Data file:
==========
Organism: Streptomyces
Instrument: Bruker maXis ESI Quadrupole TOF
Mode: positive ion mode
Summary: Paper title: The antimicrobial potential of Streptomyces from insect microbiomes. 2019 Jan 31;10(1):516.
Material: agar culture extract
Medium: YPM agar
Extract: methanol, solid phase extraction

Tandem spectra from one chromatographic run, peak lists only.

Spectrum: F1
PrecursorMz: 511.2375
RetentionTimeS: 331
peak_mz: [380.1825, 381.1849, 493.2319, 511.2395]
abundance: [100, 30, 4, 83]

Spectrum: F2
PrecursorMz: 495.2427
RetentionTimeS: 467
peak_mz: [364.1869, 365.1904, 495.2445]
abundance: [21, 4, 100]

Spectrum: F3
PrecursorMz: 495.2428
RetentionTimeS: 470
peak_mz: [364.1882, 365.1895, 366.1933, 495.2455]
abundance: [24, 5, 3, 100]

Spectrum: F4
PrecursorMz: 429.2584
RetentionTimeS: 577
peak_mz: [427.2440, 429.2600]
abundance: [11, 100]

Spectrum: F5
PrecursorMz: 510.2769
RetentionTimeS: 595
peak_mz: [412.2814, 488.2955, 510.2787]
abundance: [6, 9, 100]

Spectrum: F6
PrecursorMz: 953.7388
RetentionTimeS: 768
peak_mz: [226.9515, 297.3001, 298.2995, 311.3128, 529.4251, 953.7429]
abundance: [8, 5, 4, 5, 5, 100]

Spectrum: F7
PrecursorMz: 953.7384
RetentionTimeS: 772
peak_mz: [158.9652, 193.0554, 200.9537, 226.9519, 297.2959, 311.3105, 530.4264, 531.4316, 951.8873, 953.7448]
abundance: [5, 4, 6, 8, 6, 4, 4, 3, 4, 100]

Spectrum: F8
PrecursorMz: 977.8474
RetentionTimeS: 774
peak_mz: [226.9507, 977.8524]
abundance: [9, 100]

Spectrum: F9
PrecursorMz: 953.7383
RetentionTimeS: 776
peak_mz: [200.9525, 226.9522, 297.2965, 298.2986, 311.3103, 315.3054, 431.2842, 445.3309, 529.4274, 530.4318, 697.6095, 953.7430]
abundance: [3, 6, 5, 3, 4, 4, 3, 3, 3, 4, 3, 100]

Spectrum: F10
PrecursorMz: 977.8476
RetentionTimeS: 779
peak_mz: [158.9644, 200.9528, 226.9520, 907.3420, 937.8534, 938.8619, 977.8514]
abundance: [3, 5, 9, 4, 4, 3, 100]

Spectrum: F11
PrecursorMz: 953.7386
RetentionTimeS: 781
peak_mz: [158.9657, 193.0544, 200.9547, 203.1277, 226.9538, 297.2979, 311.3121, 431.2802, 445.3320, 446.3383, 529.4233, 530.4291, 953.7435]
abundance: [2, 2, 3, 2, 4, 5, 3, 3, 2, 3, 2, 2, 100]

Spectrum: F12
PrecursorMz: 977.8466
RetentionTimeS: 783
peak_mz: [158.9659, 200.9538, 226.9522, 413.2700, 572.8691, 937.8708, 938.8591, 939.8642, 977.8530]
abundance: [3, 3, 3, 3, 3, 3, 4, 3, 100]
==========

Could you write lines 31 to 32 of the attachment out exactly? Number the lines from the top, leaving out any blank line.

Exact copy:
RetentionTimeS: 595
peak_mz: [412.2814, 488.2955, 510.2787]